Homemade Red Pasta
I’ve shared several types of homemade pasta recipes, including chickpea flour pasta, but this is my first colored pasta recipe.
This is not a bright red pasta, but closer to a light pink or salmon color.
There are lots of ways to flavor and color homemade pasta. You can make many variations, including black pepper, spinach, squid-ink, saffron, or fresh herb pasta, just to name a few. I’ve even seen sweet or savory versions of chocolate pasta!
This red pasta, or technically tomato pasta dough, is probably one of the simplest and least labor intensive variations you can make.
It requires tomato paste only. If you’re really looking to boost the color, you will need to add drop or two of red food coloring or alternatively use dried beet powder, which will yield a brighter, more purple-red color. I prefer the natural, more subtle route but to each their own!
How to Make Homemade Red Pasta:
This homemade red pasta is made with all-purpose flour and semolina.
Semolina is a coarse durum wheat product (unlike finely ground durum flour) which is used to make traditional extruded and dried pasta. It offers a bit more chew and texture than a pasta made with 100% all-purpose flour.
This version contains just a small amount of semolina to up the texture a bit. You can cut it into whatever shape you desire – this particular dough was cut into fettuccine. You can also use this dough to prepare homemade pappardelle pasta.
Don’t expect the tomato flavor to be very strong or pronounced in this red pasta, it is very, very subtle. My best advice is to choose a simple preparation for homemade pasta, one that really allows the pasta to shine. Enjoy!
Homemade Red Pasta
- 2⅓ cups (280g) unbleached all-purpose flour plus more for dusting
- ½ cup semolina flour plus more for dusting
- 4 large eggs
- 2 tablespoons tomato paste
- 1-2 drops red food coloring optional (if you prefer a darker, more red pasta)
Prepare Pasta Dough:
- Combine the unbleached all-purpose flour and semolina in a stand mixer bowl fitted with a dough hook attachment. Mix over low speed (2) until the flours are well incorporated.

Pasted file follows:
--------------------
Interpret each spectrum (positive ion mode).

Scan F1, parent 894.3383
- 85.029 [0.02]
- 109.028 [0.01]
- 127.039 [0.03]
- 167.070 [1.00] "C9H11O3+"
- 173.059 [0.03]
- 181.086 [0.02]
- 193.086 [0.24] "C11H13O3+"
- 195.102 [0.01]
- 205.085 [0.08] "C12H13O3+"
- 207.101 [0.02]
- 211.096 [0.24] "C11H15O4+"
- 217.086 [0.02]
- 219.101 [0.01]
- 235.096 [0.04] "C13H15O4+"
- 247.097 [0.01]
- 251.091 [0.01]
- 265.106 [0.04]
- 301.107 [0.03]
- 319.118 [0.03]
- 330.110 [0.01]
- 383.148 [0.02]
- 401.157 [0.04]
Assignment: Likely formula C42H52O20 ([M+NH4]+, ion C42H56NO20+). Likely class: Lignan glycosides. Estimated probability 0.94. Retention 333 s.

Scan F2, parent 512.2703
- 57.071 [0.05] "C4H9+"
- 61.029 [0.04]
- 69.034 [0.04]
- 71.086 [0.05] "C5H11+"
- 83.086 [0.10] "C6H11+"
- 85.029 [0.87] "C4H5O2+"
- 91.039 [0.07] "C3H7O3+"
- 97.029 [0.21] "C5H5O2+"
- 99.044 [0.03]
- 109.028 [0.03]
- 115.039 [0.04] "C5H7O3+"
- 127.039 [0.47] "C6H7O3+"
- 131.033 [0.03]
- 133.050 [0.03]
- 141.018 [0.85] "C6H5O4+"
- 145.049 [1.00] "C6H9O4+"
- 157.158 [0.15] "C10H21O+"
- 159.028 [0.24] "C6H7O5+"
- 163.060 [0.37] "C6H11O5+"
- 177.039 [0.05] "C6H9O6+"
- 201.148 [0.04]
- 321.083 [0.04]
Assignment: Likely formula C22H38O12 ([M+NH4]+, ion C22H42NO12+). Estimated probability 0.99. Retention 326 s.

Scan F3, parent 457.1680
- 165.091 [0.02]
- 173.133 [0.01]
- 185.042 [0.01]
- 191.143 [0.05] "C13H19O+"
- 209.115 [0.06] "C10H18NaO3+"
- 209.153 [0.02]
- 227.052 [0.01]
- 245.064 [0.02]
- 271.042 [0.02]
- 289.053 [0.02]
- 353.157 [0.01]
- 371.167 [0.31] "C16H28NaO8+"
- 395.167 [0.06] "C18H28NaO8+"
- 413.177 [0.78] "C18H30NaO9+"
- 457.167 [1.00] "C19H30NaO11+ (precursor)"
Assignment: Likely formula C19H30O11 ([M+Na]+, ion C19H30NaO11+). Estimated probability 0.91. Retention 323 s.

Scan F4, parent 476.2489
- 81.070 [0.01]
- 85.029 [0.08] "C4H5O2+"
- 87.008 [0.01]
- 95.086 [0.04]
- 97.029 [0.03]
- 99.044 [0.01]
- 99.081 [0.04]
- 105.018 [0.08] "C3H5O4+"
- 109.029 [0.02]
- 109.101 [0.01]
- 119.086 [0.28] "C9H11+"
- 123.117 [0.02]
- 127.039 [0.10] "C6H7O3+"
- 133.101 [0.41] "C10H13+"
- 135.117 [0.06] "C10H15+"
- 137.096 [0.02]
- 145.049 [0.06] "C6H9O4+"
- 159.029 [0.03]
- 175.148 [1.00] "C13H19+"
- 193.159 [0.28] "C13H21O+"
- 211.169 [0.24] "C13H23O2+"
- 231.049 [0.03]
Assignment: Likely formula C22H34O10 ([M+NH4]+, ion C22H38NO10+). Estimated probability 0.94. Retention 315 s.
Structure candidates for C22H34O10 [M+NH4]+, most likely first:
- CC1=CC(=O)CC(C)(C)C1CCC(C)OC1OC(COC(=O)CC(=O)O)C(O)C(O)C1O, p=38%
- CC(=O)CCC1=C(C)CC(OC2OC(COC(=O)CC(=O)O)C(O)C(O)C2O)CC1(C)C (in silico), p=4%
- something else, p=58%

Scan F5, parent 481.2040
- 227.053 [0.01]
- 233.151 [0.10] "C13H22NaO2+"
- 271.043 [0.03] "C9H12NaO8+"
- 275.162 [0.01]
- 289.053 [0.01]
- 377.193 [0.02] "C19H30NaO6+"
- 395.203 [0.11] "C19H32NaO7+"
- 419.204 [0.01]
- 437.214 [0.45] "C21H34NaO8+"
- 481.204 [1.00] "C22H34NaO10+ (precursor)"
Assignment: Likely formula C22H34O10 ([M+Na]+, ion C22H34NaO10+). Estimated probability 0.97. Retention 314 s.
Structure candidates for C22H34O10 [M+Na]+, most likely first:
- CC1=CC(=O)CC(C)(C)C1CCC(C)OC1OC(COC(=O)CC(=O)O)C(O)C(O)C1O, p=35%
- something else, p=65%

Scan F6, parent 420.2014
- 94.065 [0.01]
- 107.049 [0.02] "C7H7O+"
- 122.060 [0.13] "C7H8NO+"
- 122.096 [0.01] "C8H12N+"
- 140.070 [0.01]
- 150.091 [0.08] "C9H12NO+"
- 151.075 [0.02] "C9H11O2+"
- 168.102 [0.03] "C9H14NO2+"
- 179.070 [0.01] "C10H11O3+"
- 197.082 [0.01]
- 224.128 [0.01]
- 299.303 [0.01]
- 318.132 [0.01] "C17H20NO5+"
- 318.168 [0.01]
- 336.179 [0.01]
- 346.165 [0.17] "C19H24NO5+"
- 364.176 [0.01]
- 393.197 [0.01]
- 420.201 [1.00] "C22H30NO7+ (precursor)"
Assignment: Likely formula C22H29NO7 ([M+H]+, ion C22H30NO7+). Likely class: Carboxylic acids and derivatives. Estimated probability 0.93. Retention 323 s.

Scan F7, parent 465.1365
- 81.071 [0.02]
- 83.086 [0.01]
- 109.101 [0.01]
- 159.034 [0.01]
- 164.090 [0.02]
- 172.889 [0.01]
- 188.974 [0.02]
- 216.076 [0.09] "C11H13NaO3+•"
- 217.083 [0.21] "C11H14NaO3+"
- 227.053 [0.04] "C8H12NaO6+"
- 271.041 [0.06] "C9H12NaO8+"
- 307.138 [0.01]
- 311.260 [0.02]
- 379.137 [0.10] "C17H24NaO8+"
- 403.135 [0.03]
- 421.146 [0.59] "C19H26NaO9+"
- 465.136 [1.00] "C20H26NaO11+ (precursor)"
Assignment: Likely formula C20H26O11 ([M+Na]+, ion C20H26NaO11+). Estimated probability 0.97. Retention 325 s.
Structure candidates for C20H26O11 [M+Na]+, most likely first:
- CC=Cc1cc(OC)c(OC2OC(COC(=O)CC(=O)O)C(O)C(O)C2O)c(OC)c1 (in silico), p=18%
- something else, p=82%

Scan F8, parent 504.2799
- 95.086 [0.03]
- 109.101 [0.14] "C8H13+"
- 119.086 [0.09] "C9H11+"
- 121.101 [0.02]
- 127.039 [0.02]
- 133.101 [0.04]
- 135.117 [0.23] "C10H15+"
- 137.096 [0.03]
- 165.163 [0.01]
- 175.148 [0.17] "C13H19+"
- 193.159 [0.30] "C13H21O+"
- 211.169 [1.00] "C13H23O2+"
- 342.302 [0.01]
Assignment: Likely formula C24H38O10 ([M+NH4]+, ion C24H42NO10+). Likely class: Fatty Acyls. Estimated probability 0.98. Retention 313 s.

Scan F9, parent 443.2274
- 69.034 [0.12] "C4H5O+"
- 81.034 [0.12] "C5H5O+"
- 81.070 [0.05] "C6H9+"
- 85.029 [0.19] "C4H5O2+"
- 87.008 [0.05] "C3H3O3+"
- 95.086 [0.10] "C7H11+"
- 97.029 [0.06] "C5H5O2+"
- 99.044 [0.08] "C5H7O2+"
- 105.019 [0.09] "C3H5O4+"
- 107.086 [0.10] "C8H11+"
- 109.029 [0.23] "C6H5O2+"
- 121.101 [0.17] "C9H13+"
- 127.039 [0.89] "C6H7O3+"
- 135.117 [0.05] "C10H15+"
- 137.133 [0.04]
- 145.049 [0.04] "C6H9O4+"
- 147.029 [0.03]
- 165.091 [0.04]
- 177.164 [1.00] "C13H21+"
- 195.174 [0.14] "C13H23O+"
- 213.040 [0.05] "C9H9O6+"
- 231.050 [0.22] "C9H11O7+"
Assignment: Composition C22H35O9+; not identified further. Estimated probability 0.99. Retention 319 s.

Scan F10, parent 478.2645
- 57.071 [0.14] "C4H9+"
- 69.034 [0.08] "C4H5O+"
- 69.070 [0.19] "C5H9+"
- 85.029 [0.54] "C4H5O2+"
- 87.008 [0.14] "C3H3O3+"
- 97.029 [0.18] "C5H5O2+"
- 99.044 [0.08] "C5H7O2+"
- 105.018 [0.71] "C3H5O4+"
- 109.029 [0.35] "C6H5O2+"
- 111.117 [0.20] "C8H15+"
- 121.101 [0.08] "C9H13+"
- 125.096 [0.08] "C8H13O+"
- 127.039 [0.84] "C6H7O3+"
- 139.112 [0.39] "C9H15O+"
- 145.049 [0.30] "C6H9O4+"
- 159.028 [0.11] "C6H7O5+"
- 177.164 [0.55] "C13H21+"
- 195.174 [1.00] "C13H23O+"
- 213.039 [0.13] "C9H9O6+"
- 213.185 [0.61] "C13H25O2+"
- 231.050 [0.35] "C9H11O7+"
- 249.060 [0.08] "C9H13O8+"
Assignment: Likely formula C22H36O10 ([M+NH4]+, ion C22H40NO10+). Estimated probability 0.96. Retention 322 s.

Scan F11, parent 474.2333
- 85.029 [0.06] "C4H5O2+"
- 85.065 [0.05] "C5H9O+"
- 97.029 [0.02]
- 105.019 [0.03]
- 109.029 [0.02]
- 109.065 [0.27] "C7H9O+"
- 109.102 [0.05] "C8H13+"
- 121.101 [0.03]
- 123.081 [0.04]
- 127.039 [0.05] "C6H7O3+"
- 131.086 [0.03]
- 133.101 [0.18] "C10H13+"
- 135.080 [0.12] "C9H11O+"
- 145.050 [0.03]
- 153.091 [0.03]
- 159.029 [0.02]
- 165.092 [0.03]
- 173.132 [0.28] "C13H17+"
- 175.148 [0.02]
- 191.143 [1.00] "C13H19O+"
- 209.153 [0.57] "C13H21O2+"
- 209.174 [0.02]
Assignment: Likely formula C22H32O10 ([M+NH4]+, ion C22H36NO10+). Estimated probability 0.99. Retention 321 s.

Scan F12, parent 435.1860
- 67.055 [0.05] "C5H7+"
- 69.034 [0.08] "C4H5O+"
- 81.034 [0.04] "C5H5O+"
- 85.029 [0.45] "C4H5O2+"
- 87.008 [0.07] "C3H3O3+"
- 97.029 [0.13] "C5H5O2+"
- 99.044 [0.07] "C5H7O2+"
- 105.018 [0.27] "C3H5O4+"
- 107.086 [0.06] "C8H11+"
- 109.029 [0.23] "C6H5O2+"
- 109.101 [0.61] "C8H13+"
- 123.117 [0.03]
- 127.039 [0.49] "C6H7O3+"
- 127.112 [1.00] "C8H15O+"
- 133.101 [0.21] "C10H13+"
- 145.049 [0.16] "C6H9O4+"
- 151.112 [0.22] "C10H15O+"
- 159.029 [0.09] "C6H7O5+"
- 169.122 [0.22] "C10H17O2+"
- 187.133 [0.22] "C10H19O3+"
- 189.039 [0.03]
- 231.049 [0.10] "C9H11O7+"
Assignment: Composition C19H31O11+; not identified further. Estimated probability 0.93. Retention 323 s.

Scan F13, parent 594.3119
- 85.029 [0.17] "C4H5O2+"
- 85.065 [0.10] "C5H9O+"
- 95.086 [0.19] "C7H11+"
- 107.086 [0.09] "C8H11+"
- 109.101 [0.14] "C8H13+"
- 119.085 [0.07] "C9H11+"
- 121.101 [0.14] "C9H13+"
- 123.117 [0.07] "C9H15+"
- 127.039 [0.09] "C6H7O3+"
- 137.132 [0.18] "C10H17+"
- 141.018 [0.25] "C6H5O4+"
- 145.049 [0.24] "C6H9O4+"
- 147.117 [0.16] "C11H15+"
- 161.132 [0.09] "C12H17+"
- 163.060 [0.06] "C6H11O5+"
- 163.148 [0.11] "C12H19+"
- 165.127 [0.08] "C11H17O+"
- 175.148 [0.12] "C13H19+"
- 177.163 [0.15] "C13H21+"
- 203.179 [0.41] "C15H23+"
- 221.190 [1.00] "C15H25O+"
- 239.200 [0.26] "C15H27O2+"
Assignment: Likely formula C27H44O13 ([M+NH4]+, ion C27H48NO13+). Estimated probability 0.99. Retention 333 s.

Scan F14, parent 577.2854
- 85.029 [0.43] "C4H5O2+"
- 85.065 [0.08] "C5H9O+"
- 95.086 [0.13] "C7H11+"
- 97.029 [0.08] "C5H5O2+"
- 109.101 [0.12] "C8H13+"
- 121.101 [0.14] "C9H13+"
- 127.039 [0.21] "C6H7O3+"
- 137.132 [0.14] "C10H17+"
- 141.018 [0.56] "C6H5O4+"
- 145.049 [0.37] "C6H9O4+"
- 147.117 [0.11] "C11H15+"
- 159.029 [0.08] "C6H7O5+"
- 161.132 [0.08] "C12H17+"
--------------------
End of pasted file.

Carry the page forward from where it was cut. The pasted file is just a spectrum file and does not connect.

- In separate bowl or measuring cup, combine the eggs and tomato paste and red food coloring (if using). Whisk together until mostly smooth (it is ok if a few clumps of tomato paste are here and there). Over low speed, slowly pour in the egg and tomato mixture into the dry flour mixture. Continue to mix over low speed until dough begins to come together, occasionally scraping down the sides with a spatula to help ensure all of the ingredients are incorporated evenly.
- Once dough is mostly incorporated (a shaggy mass), turn off the stand mixer and transfer the pasta dough (and any dry bits) onto a clean countertop. Do not worry if there is a small amount of dry ingredients not incorporated yet.
- Start kneading the dough, using the palms and heels of your hand. The dough should not be sticky to the touch. If it is sticky, add a light dusting of all purpose flour and continue. Once the dough comes together, discard any dried bits that haven't been incorporated. Depending on humidity and the size of your eggs (even large ones can vary in weight), this will vary from batch to batch. Note: If for some reason your pasta dough is very dry, add a teaspoon of water at a time and incorporate. Alternatively, if it seems too tacky, dust your hands and countertop with more all-purpose flour.
- Continue to knead the dough for an additional 10 to 15 minutes, until the dough is very elastic and supple. Wrap the dough in plastic wrap tightly and allow to rest at room temperature for 45 minutes to 1 hour. This will allow the gluten in the dough to relax and any excess flour to be absorbed.
Prepare, Roll, and Shape Pasta:
- Once the pasta dough has rested, divide the dough into six equal-sized pieces. Working with one dough ball at a time (cover the remaining dough with plastic wrap to prevent it from drying out), flatten the dough with your palms into a thin disc and roll in a pasta machine at the largest width setting. Fold the dough into an envelope (bringing the short edge to the center and repeating with the other side - open seams facing perpendicular to the pasta machine roller). Repeat this process several times until the dough is very smooth.
- Proceed to roll the pasta dough into desired thickness using the pasta machine. Note: For thinner, delicate (eg. cream) pasta sauces, roll the pasta dough very thin. If you plan on serving your pasta with a heartier sauce, roll into a slightly thicker pasta. Repeat with remaining pasta dough pieces until all the pasta is rolled out.
- Allow the rolled pasta dough sheets to dry slightly at room temperature (I hang them on whatever I can find in my kitchen; a laundry drying rack is perfect) until no longer tacky and the pasta dough is slightly leathery to the touch. This will ensure that shaped pasta will not stick together when cut.
- Shape and cut pasta using a pasta machine attachment - this particular pasta was cut into fettucine. Place the cut pasta onto a baking sheet dusted with semolina flour and curl into nests. Store uncovered at room temperature - it will dry slightly - until ready to cook or cook immediately.
- Cook pasta in a large pot of salted water until just al dente. Prepare as desired.